NHS pays for patients' energy bills in winter pilot to cut hospital admissions
Patients' winter energy bills are being paid for by the taxpayer in a bid to cut hospital admissions.
Anyone on a low income who suffers from health conditions that could be exacerbated by living in a cold house could be eligible for the payments as part of a new "warm home prescription scheme".
The scheme, which is currently being piloted in Gloucestershire, Aberdeenshire and Tees Valley, will see GPs and NHS officials contact patients who qualify and invite them to join.
It aims to save the NHS money by taking pre-emptive action to keep people out of hospital and away from doctors by helping them to heat their homes during the winter months.
Stuart Brennan from Energy Systems Catapult, the company that is running the pilot, told The Telegraph: "The whole point of the scale up this winter is to determine whether it is more cost effective to keep people out of hospital, and if it's cheaper, it's a bit of a no brainer.
"If people are warm at home they are not dying in hospital and it is costing the taxpayer less. That is what we are trying to prove this winter.
"We are hoping that by the end of this winter we should be able to determine whether it is a cost effective approach and whether we should expand to more areas."
The initiative was first piloted by Gloucestershire NHS last winter, with the local clinical commissioning group funding energy bills of 28 people’s homes.
This year, Gloucestershire has secured funding from the Government’s household support fund to roll the scheme out to 150 homes, with a further 1000 houses in Aberdeenshire and Tees Valley funded by BP’s social impact fund.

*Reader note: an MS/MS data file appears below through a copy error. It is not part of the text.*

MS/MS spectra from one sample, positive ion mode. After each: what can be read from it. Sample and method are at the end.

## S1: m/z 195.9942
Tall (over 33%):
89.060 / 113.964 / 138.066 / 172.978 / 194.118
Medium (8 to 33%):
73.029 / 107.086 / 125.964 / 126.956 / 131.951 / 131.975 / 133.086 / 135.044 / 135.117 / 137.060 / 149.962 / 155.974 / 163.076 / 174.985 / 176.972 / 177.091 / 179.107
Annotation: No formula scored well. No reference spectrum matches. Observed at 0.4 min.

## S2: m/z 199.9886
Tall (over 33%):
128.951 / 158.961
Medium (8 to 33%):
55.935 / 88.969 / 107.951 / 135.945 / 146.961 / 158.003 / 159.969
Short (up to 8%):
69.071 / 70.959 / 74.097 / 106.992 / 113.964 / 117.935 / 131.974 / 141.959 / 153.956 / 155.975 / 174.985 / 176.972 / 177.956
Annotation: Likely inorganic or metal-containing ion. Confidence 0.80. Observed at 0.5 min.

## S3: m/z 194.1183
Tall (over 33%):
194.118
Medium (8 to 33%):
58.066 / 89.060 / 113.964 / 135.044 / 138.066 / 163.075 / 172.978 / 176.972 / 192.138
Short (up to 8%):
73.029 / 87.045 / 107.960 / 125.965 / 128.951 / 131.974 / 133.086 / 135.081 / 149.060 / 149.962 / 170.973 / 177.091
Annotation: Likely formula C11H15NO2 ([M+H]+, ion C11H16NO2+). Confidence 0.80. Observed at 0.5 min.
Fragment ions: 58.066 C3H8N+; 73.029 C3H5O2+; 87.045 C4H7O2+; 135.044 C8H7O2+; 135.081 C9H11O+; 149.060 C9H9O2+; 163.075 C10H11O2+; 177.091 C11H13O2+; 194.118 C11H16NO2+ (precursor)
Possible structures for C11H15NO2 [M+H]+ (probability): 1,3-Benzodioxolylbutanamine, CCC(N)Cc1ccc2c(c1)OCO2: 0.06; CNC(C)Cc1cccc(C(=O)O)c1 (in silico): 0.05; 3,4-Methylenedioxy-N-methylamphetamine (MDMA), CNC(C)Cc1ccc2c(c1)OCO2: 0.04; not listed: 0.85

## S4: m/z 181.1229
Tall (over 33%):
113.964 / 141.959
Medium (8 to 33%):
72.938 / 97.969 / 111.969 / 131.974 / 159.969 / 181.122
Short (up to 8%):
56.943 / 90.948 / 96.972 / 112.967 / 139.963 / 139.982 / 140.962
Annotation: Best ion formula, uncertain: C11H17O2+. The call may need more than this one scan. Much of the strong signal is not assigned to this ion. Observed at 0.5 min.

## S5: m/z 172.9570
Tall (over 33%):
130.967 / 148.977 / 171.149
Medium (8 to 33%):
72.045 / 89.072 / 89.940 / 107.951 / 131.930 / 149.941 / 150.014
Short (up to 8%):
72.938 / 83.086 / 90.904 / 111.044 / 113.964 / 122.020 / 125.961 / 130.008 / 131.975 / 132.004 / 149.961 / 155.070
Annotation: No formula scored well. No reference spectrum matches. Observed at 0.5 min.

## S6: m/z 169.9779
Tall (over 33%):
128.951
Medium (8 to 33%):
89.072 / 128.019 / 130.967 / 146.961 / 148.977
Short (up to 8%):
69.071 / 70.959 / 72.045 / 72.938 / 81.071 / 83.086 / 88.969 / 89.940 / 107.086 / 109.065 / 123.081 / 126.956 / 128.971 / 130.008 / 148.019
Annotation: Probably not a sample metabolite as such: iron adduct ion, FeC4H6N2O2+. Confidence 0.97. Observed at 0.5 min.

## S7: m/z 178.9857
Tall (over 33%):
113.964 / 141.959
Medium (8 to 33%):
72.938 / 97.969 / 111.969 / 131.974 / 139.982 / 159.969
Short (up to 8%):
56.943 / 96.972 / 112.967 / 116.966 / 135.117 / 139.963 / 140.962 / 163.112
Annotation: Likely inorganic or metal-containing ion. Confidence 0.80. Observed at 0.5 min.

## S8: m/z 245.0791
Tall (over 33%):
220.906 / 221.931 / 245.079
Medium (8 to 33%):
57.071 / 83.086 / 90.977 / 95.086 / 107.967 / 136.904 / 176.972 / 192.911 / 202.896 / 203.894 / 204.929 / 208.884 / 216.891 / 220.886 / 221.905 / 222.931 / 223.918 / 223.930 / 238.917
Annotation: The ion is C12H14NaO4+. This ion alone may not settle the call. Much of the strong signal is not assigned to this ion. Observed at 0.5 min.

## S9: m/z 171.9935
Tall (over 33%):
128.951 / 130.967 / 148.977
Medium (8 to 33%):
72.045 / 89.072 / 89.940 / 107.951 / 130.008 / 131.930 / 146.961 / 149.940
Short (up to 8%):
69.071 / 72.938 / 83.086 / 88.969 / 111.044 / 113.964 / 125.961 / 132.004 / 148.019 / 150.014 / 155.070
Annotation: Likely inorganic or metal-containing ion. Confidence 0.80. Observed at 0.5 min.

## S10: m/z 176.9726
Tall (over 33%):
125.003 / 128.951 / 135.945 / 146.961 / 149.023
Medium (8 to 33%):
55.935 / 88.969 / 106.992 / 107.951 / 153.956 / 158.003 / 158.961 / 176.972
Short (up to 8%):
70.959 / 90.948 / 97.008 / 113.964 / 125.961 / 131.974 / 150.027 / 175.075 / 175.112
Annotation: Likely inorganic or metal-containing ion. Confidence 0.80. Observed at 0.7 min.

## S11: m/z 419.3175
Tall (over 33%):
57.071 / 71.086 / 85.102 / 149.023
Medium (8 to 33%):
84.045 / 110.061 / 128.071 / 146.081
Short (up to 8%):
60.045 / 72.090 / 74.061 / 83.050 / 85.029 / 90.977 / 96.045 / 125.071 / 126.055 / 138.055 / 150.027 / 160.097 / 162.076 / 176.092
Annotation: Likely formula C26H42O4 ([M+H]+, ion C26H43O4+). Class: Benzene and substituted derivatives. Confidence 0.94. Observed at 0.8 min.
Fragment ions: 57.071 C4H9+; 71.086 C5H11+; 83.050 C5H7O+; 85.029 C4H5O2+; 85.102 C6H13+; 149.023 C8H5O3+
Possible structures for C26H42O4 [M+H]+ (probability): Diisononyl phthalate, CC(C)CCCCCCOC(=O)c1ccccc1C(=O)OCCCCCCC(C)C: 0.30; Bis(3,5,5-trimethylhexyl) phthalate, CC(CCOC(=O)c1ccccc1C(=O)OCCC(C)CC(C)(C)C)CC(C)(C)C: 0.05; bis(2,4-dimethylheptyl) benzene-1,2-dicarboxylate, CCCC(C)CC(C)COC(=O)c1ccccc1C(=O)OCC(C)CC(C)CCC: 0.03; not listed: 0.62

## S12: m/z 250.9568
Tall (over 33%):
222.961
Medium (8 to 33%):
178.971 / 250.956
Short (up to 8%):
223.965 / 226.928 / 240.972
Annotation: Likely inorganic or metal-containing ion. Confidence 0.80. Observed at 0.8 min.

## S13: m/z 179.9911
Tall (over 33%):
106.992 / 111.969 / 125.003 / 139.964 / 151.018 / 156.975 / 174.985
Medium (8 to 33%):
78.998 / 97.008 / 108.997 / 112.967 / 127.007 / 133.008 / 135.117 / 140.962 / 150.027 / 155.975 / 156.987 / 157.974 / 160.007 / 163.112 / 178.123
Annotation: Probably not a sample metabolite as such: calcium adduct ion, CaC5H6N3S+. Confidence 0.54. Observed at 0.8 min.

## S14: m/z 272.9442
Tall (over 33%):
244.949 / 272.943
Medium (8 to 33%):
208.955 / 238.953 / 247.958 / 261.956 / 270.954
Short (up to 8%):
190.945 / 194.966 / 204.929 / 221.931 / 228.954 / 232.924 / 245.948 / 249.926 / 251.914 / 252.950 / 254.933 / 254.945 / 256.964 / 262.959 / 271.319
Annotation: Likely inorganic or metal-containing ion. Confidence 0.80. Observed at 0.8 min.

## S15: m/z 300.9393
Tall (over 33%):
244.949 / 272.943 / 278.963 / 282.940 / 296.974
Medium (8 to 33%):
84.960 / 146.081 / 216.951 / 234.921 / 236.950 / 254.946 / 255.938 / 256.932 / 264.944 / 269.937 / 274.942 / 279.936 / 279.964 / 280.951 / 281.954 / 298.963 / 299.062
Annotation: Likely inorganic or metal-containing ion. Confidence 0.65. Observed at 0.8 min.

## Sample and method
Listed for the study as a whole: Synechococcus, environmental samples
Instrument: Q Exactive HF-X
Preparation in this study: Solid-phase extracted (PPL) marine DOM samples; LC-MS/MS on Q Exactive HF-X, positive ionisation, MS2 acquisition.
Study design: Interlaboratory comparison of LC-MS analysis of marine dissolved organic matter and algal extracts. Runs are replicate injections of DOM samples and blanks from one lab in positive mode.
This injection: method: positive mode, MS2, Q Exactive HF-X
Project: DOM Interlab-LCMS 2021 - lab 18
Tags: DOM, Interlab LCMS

In Gloucestershire, people must be diagnosed with chronic lung conditions such as emphysema, chronic bronchitis and bronchiectasis. They also must be either under 60 and in receipt of free NHS prescriptions, or over 60 and struggling to pay their heating bill.
Dr Hein Le Roux, from the NHS in Gloucestershire, said the scheme "allows us to be more proactive in supporting some of the most vulnerable people in our county".
He added: "We want to stop people from becoming unwell and help them to stay healthy at home in housing that is safe and warm."
According to Energy Systems Catapult research, living in cold homes puts millions with health conditions at risk of real harm.
They said it costs the NHS over £860 million each year and causes 10,000 deaths every winter, adding that it is likely to become an even bigger challenge this year as energy prices rise and families struggle to pay bills.
The scheme uses NHS clinical data to identify which patients struggle with health conditions that are made worse by living in cold homes. This is cross referenced with data from the Office for National Statistics to work out whether these patients live in deprived areas. People who meet both sets of criteria are sent a letter inviting them to join the pilot.
An energy advisor is then sent round to the homes of patients who express an interest and they assess how much it would cost to heat their home to an appropriate level for the winter period. The money is added to their energy account.
'The home has become a source of illness'
The British Medical Association (BMA) said that in England last year there were 63,000 excess winter deaths, with a fifth contributable to cold homes.
They added that respiratory illnesses are more than twice as high in children who live in cold, damp homes, and the NHS spends at least £2.5 billion per year treating illnesses caused by such housing.
"It is unconscionable that the home has become a source of illness for so many in the UK," said Prof David Strain, the chair of the BMA’s board of science.
"These illnesses are preventable. This trial is a targeted attempt to help some at-risk patients, but in the long term politicians must address the poor quality of UK housing stock, the levels of poverty both in and out of work that prevent people from heating their homes, and cuts to housing services that make the economically vulnerable more vulnerable still.
"There needs to be long-term commitment to invest in the population’s health to stop us getting sicker."